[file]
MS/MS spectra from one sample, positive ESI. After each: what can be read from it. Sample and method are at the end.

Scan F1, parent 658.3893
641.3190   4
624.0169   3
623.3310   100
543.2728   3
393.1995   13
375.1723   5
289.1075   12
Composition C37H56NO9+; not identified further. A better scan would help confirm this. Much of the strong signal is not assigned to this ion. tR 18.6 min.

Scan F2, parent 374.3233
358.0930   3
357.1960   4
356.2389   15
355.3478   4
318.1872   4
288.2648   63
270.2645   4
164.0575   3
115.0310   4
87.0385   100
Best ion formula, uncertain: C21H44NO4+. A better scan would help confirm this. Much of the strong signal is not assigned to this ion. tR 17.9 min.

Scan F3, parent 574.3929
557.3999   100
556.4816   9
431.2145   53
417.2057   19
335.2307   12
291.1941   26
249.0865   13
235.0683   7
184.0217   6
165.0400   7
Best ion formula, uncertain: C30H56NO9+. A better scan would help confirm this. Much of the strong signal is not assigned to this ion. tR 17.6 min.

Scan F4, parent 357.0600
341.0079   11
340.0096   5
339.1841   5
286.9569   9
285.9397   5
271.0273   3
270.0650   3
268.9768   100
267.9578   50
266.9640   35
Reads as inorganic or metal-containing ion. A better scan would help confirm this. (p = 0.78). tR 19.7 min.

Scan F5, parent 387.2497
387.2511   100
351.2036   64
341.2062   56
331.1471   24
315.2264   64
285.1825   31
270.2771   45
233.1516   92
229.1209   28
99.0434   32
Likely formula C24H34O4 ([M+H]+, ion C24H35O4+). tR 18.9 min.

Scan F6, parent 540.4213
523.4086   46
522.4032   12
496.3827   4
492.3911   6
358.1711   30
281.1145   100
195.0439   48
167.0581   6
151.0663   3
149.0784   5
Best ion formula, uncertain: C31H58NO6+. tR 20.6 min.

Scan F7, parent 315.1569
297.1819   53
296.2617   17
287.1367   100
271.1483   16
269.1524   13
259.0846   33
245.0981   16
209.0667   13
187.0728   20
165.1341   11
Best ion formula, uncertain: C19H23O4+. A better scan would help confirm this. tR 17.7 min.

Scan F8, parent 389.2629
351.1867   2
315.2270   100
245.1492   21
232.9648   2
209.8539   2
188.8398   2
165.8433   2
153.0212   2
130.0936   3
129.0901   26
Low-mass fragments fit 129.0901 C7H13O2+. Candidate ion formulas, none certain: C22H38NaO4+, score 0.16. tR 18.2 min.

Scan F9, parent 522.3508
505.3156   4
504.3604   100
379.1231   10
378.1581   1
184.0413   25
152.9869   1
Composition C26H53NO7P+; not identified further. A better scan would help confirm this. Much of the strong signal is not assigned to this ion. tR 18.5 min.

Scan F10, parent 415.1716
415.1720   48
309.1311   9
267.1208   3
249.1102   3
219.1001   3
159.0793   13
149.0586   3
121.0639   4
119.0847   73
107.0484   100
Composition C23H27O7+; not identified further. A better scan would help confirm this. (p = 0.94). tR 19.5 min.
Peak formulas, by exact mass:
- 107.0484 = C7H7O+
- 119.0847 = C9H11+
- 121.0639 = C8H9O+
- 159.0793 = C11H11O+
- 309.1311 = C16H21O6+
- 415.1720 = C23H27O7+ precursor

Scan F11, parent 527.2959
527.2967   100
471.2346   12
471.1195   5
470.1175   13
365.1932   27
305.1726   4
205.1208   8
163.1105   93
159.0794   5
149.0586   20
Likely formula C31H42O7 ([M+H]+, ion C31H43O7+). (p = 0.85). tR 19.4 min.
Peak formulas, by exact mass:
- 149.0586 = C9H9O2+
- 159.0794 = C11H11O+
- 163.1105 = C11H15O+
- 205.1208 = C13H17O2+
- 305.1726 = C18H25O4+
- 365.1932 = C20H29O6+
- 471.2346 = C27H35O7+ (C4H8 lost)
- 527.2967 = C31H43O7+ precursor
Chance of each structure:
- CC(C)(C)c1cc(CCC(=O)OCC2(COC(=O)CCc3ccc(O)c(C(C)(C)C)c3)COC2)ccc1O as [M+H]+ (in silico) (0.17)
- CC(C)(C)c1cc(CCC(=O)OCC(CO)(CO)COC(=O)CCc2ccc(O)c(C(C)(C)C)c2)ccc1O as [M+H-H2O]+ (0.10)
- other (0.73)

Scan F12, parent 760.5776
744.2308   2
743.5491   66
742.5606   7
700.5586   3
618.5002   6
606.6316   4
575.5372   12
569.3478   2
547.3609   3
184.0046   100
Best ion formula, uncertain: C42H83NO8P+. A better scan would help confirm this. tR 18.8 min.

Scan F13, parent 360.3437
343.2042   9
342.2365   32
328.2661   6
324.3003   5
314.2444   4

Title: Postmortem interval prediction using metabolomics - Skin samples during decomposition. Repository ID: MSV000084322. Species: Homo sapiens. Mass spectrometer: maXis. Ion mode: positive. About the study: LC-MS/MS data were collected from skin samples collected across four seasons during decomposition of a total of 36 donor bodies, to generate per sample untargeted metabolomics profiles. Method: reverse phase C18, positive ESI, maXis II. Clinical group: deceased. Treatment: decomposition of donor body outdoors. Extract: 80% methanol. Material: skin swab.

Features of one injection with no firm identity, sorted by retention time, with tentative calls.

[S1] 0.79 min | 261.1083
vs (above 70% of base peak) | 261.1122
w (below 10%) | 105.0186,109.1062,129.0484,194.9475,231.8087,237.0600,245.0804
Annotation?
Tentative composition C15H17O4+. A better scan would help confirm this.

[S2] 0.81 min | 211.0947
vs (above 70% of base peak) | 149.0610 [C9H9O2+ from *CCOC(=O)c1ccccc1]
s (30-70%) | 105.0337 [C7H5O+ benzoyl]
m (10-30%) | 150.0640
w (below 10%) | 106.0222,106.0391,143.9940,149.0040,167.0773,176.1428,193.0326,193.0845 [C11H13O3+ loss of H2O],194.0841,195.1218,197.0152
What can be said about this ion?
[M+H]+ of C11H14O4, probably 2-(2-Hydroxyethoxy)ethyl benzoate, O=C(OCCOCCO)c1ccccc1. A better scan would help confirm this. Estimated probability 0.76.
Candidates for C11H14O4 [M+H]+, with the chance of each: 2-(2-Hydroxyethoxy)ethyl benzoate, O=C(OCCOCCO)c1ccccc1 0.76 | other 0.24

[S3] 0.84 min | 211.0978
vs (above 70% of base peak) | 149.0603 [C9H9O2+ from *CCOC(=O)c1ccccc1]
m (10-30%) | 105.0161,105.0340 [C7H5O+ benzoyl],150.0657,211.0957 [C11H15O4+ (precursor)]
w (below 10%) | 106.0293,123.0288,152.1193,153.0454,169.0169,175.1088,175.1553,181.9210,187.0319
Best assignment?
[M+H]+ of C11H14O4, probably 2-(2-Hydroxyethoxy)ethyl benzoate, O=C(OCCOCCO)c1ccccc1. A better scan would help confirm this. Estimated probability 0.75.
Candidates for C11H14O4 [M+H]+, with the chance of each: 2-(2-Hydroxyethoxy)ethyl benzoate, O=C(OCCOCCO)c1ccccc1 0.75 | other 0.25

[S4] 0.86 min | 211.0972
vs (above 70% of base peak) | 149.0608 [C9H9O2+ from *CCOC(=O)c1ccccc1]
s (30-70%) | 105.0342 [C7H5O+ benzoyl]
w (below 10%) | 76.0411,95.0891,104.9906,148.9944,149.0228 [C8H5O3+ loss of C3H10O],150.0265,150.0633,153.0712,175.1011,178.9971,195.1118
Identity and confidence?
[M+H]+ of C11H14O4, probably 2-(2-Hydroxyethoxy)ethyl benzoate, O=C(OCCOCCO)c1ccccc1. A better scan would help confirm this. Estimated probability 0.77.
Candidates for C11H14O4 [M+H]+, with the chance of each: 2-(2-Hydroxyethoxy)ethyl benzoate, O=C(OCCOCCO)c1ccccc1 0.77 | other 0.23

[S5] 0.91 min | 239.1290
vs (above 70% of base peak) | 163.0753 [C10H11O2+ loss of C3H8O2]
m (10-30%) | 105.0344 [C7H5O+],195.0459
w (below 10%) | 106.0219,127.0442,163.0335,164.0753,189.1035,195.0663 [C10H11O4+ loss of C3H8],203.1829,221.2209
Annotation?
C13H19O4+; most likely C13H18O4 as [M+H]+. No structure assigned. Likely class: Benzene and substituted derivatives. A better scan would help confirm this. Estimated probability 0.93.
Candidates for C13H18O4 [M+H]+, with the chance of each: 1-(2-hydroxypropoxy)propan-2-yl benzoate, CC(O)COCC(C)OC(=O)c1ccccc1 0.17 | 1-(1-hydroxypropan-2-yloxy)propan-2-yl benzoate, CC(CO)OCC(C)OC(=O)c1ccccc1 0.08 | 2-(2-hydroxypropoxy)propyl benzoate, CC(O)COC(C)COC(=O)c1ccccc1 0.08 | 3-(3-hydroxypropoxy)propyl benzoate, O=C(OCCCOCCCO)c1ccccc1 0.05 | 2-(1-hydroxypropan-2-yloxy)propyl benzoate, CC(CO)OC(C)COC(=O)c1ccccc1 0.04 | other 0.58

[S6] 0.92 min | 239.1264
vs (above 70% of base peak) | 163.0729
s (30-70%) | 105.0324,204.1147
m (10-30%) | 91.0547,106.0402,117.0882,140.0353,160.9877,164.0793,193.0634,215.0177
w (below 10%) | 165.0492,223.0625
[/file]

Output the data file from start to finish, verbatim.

MS/MS spectra from one sample, positive ESI. After each: what can be read from it. Sample and method are at the end.

Scan F1, parent 658.3893
641.3190   4
624.0169   3
623.3310   100
543.2728   3
393.1995   13
375.1723   5
289.1075   12
Composition C37H56NO9+; not identified further. A better scan would help confirm this. Much of the strong signal is not assigned to this ion. tR 18.6 min.

Scan F2, parent 374.3233
358.0930   3
357.1960   4
356.2389   15
355.3478   4
318.1872   4
288.2648   63
270.2645   4
164.0575   3
115.0310   4
87.0385   100
Best ion formula, uncertain: C21H44NO4+. A better scan would help confirm this. Much of the strong signal is not assigned to this ion. tR 17.9 min.

Scan F3, parent 574.3929
557.3999   100
556.4816   9
431.2145   53
417.2057   19
335.2307   12
291.1941   26
249.0865   13
235.0683   7
184.0217   6
165.0400   7
Best ion formula, uncertain: C30H56NO9+. A better scan would help confirm this. Much of the strong signal is not assigned to this ion. tR 17.6 min.

Scan F4, parent 357.0600
341.0079   11
340.0096   5
339.1841   5
286.9569   9
285.9397   5
271.0273   3
270.0650   3
268.9768   100
267.9578   50
266.9640   35
Reads as inorganic or metal-containing ion. A better scan would help confirm this. (p = 0.78). tR 19.7 min.

Scan F5, parent 387.2497
387.2511   100
351.2036   64
341.2062   56
331.1471   24
315.2264   64
285.1825   31
270.2771   45
233.1516   92
229.1209   28
99.0434   32
Likely formula C24H34O4 ([M+H]+, ion C24H35O4+). tR 18.9 min.

Scan F6, parent 540.4213
523.4086   46
522.4032   12
496.3827   4
492.3911   6
358.1711   30
281.1145   100
195.0439   48
167.0581   6
151.0663   3
149.0784   5
Best ion formula, uncertain: C31H58NO6+. tR 20.6 min.

Scan F7, parent 315.1569
297.1819   53
296.2617   17
287.1367   100
271.1483   16
269.1524   13
259.0846   33
245.0981   16
209.0667   13
187.0728   20
165.1341   11
Best ion formula, uncertain: C19H23O4+. A better scan would help confirm this. tR 17.7 min.

Scan F8, parent 389.2629
351.1867   2
315.2270   100
245.1492   21
232.9648   2
209.8539   2
188.8398   2
165.8433   2
153.0212   2
130.0936   3
129.0901   26
Low-mass fragments fit 129.0901 C7H13O2+. Candidate ion formulas, none certain: C22H38NaO4+, score 0.16. tR 18.2 min.

Scan F9, parent 522.3508
505.3156   4
504.3604   100
379.1231   10
378.1581   1
184.0413   25
152.9869   1
Composition C26H53NO7P+; not identified further. A better scan would help confirm this. Much of the strong signal is not assigned to this ion. tR 18.5 min.

Scan F10, parent 415.1716
415.1720   48
309.1311   9
267.1208   3
249.1102   3
219.1001   3
159.0793   13
149.0586   3
121.0639   4
119.0847   73
107.0484   100
Composition C23H27O7+; not identified further. A better scan would help confirm this. (p = 0.94). tR 19.5 min.
Peak formulas, by exact mass:
- 107.0484 = C7H7O+
- 119.0847 = C9H11+
- 121.0639 = C8H9O+
- 159.0793 = C11H11O+
- 309.1311 = C16H21O6+
- 415.1720 = C23H27O7+ precursor

Scan F11, parent 527.2959
527.2967   100
471.2346   12
471.1195   5
470.1175   13
365.1932   27
305.1726   4
205.1208   8
163.1105   93
159.0794   5
149.0586   20
Likely formula C31H42O7 ([M+H]+, ion C31H43O7+). (p = 0.85). tR 19.4 min.
Peak formulas, by exact mass:
- 149.0586 = C9H9O2+
- 159.0794 = C11H11O+
- 163.1105 = C11H15O+
- 205.1208 = C13H17O2+
- 305.1726 = C18H25O4+
- 365.1932 = C20H29O6+
- 471.2346 = C27H35O7+ (C4H8 lost)
- 527.2967 = C31H43O7+ precursor
Chance of each structure:
- CC(C)(C)c1cc(CCC(=O)OCC2(COC(=O)CCc3ccc(O)c(C(C)(C)C)c3)COC2)ccc1O as [M+H]+ (in silico) (0.17)
- CC(C)(C)c1cc(CCC(=O)OCC(CO)(CO)COC(=O)CCc2ccc(O)c(C(C)(C)C)c2)ccc1O as [M+H-H2O]+ (0.10)
- other (0.73)

Scan F12, parent 760.5776
744.2308   2
743.5491   66
742.5606   7
700.5586   3
618.5002   6
606.6316   4
575.5372   12
569.3478   2
547.3609   3
184.0046   100
Best ion formula, uncertain: C42H83NO8P+. A better scan would help confirm this. tR 18.8 min.

Scan F13, parent 360.3437
343.2042   9
342.2365   32
328.2661   6
324.3003   5
314.2444   4

Title: Postmortem interval prediction using metabolomics - Skin samples during decomposition. Repository ID: MSV000084322. Species: Homo sapiens. Mass spectrometer: maXis. Ion mode: positive. About the study: LC-MS/MS data were collected from skin samples collected across four seasons during decomposition of a total of 36 donor bodies, to generate per sample untargeted metabolomics profiles. Method: reverse phase C18, positive ESI, maXis II. Clinical group: deceased. Treatment: decomposition of donor body outdoors. Extract: 80% methanol. Material: skin swab.

Features of one injection with no firm identity, sorted by retention time, with tentative calls.

[S1] 0.79 min | 261.1083
vs (above 70% of base peak) | 261.1122
w (below 10%) | 105.0186,109.1062,129.0484,194.9475,231.8087,237.0600,245.0804
Annotation?
Tentative composition C15H17O4+. A better scan would help confirm this.

[S2] 0.81 min | 211.0947
vs (above 70% of base peak) | 149.0610 [C9H9O2+ from *CCOC(=O)c1ccccc1]
s (30-70%) | 105.0337 [C7H5O+ benzoyl]
m (10-30%) | 150.0640
w (below 10%) | 106.0222,106.0391,143.9940,149.0040,167.0773,176.1428,193.0326,193.0845 [C11H13O3+ loss of H2O],194.0841,195.1218,197.0152
What can be said about this ion?
[M+H]+ of C11H14O4, probably 2-(2-Hydroxyethoxy)ethyl benzoate, O=C(OCCOCCO)c1ccccc1. A better scan would help confirm this. Estimated probability 0.76.
Candidates for C11H14O4 [M+H]+, with the chance of each: 2-(2-Hydroxyethoxy)ethyl benzoate, O=C(OCCOCCO)c1ccccc1 0.76 | other 0.24

[S3] 0.84 min | 211.0978
vs (above 70% of base peak) | 149.0603 [C9H9O2+ from *CCOC(=O)c1ccccc1]
m (10-30%) | 105.0161,105.0340 [C7H5O+ benzoyl],150.0657,211.0957 [C11H15O4+ (precursor)]
w (below 10%) | 106.0293,123.0288,152.1193,153.0454,169.0169,175.1088,175.1553,181.9210,187.0319
Best assignment?
[M+H]+ of C11H14O4, probably 2-(2-Hydroxyethoxy)ethyl benzoate, O=C(OCCOCCO)c1ccccc1. A better scan would help confirm this. Estimated probability 0.75.
Candidates for C11H14O4 [M+H]+, with the chance of each: 2-(2-Hydroxyethoxy)ethyl benzoate, O=C(OCCOCCO)c1ccccc1 0.75 | other 0.25

[S4] 0.86 min | 211.0972
vs (above 70% of base peak) | 149.0608 [C9H9O2+ from *CCOC(=O)c1ccccc1]
s (30-70%) | 105.0342 [C7H5O+ benzoyl]
w (below 10%) | 76.0411,95.0891,104.9906,148.9944,149.0228 [C8H5O3+ loss of C3H10O],150.0265,150.0633,153.0712,175.1011,178.9971,195.1118
Identity and confidence?
[M+H]+ of C11H14O4, probably 2-(2-Hydroxyethoxy)ethyl benzoate, O=C(OCCOCCO)c1ccccc1. A better scan would help confirm this. Estimated probability 0.77.
Candidates for C11H14O4 [M+H]+, with the chance of each: 2-(2-Hydroxyethoxy)ethyl benzoate, O=C(OCCOCCO)c1ccccc1 0.77 | other 0.23

[S5] 0.91 min | 239.1290
vs (above 70% of base peak) | 163.0753 [C10H11O2+ loss of C3H8O2]
m (10-30%) | 105.0344 [C7H5O+],195.0459
w (below 10%) | 106.0219,127.0442,163.0335,164.0753,189.1035,195.0663 [C10H11O4+ loss of C3H8],203.1829,221.2209
Annotation?
C13H19O4+; most likely C13H18O4 as [M+H]+. No structure assigned. Likely class: Benzene and substituted derivatives. A better scan would help confirm this. Estimated probability 0.93.
Candidates for C13H18O4 [M+H]+, with the chance of each: 1-(2-hydroxypropoxy)propan-2-yl benzoate, CC(O)COCC(C)OC(=O)c1ccccc1 0.17 | 1-(1-hydroxypropan-2-yloxy)propan-2-yl benzoate, CC(CO)OCC(C)OC(=O)c1ccccc1 0.08 | 2-(2-hydroxypropoxy)propyl benzoate, CC(O)COC(C)COC(=O)c1ccccc1 0.08 | 3-(3-hydroxypropoxy)propyl benzoate, O=C(OCCCOCCCO)c1ccccc1 0.05 | 2-(1-hydroxypropan-2-yloxy)propyl benzoate, CC(CO)OC(C)COC(=O)c1ccccc1 0.04 | other 0.58

[S6] 0.92 min | 239.1264
vs (above 70% of base peak) | 163.0729
s (30-70%) | 105.0324,204.1147
m (10-30%) | 91.0547,106.0402,117.0882,140.0353,160.9877,164.0793,193.0634,215.0177
w (below 10%) | 165.0492,223.0625